05/15/2013 21:16 EDT | Updated 07/15/2013 05:12 EDT

Suspended Laval official describes '10-year reign of terror'

The suspended assistant manager of Laval, Jean Roberge, has told Quebec's corruption inquiry that there was a system of collusion in place in Quebec's fourth-largest city and that he took part in it.

Roberge, who was suspended with pay from his post recently in anticipation of his testimony before the Charbonneau commission, is the first witness to testify about bid-rigging in Laval.

He was called to the stand Wednesday morning, after a surprise announcement by commission prosecutor Sonia LeBel that Roberge's boss who was suspended along with him, city manager Gaétan Turbide, would not be testifying because of questions about his credibility.

"At 9:15 this morning, the prosecutor was apprised of certain information that seriously puts in doubt the credibility of the next witness," said a ruffled LeBel, calling off the morning's public testimony while the commission took time to regroup.

Court documents suggest Turbide knew about a fraud scheme at Laval city hall and helped to plan it.

However, Turbide was not among the 37 suspects arrested last week, including long-time mayor Gilles Vaillancourt, which seemed to indicate he had kept his freedom in return for helping authorities in their investigation.

Roberge describes cash payments

Roberge took the stand when the hearings resumed Wednesday afternoon, admitting from the start of his testimony that a system of collusion did exist in Laval until at least 2007.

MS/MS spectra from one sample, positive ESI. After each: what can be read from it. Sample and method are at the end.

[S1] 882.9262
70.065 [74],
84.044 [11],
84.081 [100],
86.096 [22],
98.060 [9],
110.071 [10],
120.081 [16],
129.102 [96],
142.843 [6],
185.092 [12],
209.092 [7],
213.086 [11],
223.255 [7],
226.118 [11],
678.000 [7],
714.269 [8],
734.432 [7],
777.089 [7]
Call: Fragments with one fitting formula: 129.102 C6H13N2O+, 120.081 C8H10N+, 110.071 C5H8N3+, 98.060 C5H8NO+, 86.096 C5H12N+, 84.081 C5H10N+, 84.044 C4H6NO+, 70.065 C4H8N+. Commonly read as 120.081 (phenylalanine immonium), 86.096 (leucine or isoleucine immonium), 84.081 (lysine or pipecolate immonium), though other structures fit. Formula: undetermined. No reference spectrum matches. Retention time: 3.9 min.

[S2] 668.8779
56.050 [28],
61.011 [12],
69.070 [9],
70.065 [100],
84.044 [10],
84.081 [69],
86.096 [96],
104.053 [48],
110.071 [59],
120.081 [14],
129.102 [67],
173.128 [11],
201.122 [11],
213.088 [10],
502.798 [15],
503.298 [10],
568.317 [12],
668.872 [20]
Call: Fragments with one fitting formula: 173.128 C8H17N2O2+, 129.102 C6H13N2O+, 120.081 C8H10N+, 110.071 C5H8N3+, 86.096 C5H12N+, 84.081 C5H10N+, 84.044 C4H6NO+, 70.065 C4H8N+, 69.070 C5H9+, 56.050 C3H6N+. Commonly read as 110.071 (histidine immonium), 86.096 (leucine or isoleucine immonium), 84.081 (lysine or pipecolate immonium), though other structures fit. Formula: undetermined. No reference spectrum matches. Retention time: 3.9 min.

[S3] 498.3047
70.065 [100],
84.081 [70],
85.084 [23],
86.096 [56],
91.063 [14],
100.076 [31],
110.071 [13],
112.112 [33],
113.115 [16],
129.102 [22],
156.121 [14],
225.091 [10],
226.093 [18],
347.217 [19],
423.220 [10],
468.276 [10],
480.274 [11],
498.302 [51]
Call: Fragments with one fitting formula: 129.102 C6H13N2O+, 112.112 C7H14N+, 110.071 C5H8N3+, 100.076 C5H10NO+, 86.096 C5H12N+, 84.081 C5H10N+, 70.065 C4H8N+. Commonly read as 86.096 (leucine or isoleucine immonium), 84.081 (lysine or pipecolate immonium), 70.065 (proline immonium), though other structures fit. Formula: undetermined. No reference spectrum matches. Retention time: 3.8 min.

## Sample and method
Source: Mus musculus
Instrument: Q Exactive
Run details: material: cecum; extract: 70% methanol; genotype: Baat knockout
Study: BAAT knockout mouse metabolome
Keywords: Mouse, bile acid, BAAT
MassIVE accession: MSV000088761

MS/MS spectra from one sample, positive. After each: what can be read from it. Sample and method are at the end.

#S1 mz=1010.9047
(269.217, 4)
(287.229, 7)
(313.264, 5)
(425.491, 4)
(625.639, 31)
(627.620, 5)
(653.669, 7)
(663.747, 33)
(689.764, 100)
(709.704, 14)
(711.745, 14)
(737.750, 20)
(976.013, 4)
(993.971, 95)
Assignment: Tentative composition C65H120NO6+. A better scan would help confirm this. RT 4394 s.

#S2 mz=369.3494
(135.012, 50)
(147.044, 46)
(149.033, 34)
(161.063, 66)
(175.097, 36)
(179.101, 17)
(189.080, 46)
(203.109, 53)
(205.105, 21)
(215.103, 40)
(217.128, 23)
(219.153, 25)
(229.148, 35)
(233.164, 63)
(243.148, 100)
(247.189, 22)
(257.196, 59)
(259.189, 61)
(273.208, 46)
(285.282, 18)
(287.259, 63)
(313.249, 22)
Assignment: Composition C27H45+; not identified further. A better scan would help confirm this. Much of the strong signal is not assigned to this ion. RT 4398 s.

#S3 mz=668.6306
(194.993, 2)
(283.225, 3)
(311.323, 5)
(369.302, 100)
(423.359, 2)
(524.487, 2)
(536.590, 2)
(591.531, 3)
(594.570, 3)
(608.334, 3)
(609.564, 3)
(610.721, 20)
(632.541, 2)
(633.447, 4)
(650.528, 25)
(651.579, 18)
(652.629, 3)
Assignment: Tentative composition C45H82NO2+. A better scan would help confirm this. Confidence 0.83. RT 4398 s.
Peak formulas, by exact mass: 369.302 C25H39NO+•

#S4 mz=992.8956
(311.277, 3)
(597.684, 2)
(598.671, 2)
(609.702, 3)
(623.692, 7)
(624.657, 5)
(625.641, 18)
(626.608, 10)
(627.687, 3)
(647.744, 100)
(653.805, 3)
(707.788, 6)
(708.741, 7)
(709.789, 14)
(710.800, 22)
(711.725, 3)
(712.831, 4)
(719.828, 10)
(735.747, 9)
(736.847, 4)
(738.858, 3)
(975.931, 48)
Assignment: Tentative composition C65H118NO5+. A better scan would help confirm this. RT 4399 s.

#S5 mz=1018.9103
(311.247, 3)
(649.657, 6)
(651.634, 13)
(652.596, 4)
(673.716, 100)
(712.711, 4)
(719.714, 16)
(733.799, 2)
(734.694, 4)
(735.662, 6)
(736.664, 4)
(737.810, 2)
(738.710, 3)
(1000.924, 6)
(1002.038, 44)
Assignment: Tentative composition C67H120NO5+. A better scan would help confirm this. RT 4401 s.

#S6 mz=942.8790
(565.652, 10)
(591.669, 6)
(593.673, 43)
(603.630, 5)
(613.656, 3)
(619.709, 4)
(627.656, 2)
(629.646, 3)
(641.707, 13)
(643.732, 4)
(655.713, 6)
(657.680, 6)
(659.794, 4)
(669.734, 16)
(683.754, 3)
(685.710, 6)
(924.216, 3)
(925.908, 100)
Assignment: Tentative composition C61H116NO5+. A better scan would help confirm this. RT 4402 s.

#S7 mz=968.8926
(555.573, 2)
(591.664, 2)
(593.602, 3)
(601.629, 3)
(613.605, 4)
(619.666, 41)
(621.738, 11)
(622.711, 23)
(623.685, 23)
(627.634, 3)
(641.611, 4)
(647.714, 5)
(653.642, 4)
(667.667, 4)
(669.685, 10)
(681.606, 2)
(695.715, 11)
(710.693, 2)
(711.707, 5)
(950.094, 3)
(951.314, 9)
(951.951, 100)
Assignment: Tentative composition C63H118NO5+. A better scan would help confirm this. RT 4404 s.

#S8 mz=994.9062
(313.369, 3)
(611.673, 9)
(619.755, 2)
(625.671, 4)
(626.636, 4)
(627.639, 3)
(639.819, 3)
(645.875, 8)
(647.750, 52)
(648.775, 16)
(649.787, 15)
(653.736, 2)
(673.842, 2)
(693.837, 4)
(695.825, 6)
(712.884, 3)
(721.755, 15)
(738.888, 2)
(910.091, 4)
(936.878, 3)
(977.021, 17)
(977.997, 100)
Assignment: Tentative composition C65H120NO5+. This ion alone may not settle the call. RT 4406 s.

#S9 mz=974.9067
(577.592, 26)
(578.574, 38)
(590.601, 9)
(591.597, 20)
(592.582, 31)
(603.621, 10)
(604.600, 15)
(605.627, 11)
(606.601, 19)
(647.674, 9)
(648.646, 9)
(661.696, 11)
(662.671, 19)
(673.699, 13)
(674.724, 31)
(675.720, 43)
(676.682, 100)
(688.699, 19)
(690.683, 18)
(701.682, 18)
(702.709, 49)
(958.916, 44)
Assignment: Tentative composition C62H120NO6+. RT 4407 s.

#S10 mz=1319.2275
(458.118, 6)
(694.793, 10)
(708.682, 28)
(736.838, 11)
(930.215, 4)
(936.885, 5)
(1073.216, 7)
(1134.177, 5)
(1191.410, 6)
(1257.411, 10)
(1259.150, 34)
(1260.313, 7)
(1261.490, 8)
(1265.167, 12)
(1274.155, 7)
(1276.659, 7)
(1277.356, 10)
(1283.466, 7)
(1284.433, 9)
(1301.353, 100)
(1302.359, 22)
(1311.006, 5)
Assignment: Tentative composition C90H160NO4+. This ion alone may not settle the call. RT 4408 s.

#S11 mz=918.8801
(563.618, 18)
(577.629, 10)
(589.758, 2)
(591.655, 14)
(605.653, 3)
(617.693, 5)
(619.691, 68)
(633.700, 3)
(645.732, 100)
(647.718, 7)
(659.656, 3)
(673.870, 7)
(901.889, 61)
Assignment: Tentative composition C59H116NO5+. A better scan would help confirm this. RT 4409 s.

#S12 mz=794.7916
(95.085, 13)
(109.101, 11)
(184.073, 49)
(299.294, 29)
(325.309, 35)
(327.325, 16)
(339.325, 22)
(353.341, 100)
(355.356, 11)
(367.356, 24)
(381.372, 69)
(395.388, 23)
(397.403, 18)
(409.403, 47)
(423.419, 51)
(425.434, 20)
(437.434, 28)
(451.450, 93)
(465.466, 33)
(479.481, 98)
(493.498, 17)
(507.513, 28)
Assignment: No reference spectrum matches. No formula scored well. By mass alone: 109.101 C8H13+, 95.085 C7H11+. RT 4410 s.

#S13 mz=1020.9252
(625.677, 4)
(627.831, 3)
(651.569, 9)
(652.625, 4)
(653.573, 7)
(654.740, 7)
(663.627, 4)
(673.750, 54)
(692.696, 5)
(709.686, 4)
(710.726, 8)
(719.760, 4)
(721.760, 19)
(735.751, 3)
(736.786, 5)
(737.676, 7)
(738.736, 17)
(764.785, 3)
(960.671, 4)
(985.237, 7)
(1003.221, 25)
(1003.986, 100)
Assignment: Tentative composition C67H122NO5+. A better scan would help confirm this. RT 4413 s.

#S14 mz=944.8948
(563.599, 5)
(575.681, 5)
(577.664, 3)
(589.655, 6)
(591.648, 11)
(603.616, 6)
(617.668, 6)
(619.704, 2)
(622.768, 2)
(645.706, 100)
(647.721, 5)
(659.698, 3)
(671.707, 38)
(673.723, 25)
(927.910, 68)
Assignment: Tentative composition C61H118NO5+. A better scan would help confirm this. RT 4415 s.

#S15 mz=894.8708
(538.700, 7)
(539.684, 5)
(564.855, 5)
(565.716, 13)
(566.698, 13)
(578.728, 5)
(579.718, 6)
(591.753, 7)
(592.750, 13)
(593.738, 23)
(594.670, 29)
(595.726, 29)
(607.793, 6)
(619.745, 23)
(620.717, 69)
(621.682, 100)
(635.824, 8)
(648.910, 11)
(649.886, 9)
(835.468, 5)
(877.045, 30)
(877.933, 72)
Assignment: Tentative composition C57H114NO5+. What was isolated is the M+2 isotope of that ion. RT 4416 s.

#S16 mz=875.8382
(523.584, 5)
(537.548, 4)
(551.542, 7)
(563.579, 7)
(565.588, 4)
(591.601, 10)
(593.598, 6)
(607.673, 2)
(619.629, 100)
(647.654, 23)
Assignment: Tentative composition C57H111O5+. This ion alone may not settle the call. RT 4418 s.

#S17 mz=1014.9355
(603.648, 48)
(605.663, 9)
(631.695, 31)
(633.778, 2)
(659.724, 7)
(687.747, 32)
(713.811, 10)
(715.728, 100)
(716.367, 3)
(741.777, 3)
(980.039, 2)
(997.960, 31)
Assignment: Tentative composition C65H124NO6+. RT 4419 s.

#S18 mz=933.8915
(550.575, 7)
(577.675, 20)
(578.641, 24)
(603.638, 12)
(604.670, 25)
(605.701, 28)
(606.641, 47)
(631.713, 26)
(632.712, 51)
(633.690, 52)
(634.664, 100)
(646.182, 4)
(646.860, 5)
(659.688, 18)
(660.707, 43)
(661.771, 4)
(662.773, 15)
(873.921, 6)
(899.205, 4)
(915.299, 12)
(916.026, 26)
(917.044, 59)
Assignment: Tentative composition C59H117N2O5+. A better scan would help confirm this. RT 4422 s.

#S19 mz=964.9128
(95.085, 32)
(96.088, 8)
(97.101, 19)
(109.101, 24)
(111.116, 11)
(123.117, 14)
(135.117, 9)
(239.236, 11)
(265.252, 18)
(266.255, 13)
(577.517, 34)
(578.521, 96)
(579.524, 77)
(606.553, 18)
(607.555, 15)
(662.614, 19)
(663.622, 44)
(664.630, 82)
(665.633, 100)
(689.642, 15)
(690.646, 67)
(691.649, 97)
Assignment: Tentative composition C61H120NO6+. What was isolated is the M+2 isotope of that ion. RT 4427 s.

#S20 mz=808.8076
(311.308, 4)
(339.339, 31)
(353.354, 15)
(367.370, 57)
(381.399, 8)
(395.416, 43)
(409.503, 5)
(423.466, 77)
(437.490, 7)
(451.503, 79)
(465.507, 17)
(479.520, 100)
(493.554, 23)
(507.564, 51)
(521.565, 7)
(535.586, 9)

"I participated in it myself," he said.

Roberge said in 2002, when he was still working for a private engineering firm, a Laval city official explained to him how to go about getting major contracts from the city.

"If I was good to the politicians, the politicians would be good to me," he testified.

Roberge said he made cash contributions to Vaillancourt's party to make sure major contracts would come his way.

"We decided to supply 'political cash,'" Roberge said. "We made a first instalment of $10 thousand."

He said the money was turned over to a Laval notary who had no official connection to Vaillancourt or his political party.

Roberge said Laval's engineering department endured "a 10-year reign of terror" during which "all decisions were tied to a single person," the city's head of engineering, Claude Deguise.

Deguise was among the 37 people arrested last Thursday and one of three people — Vaillancourt and former city manager Claude Asselin — charged with gangsterism, along with other charges.

Inquiry prosecutor Paul Crépeau said the expected testimony from Roberge and other witnesses will show the structure of the alleged fraud schemes in Laval were very different from those which witnesses have testified were in place in Montreal.

The inquiry is expected to cast back as far as 1996, drawing on testimony from elected officials, business people and others.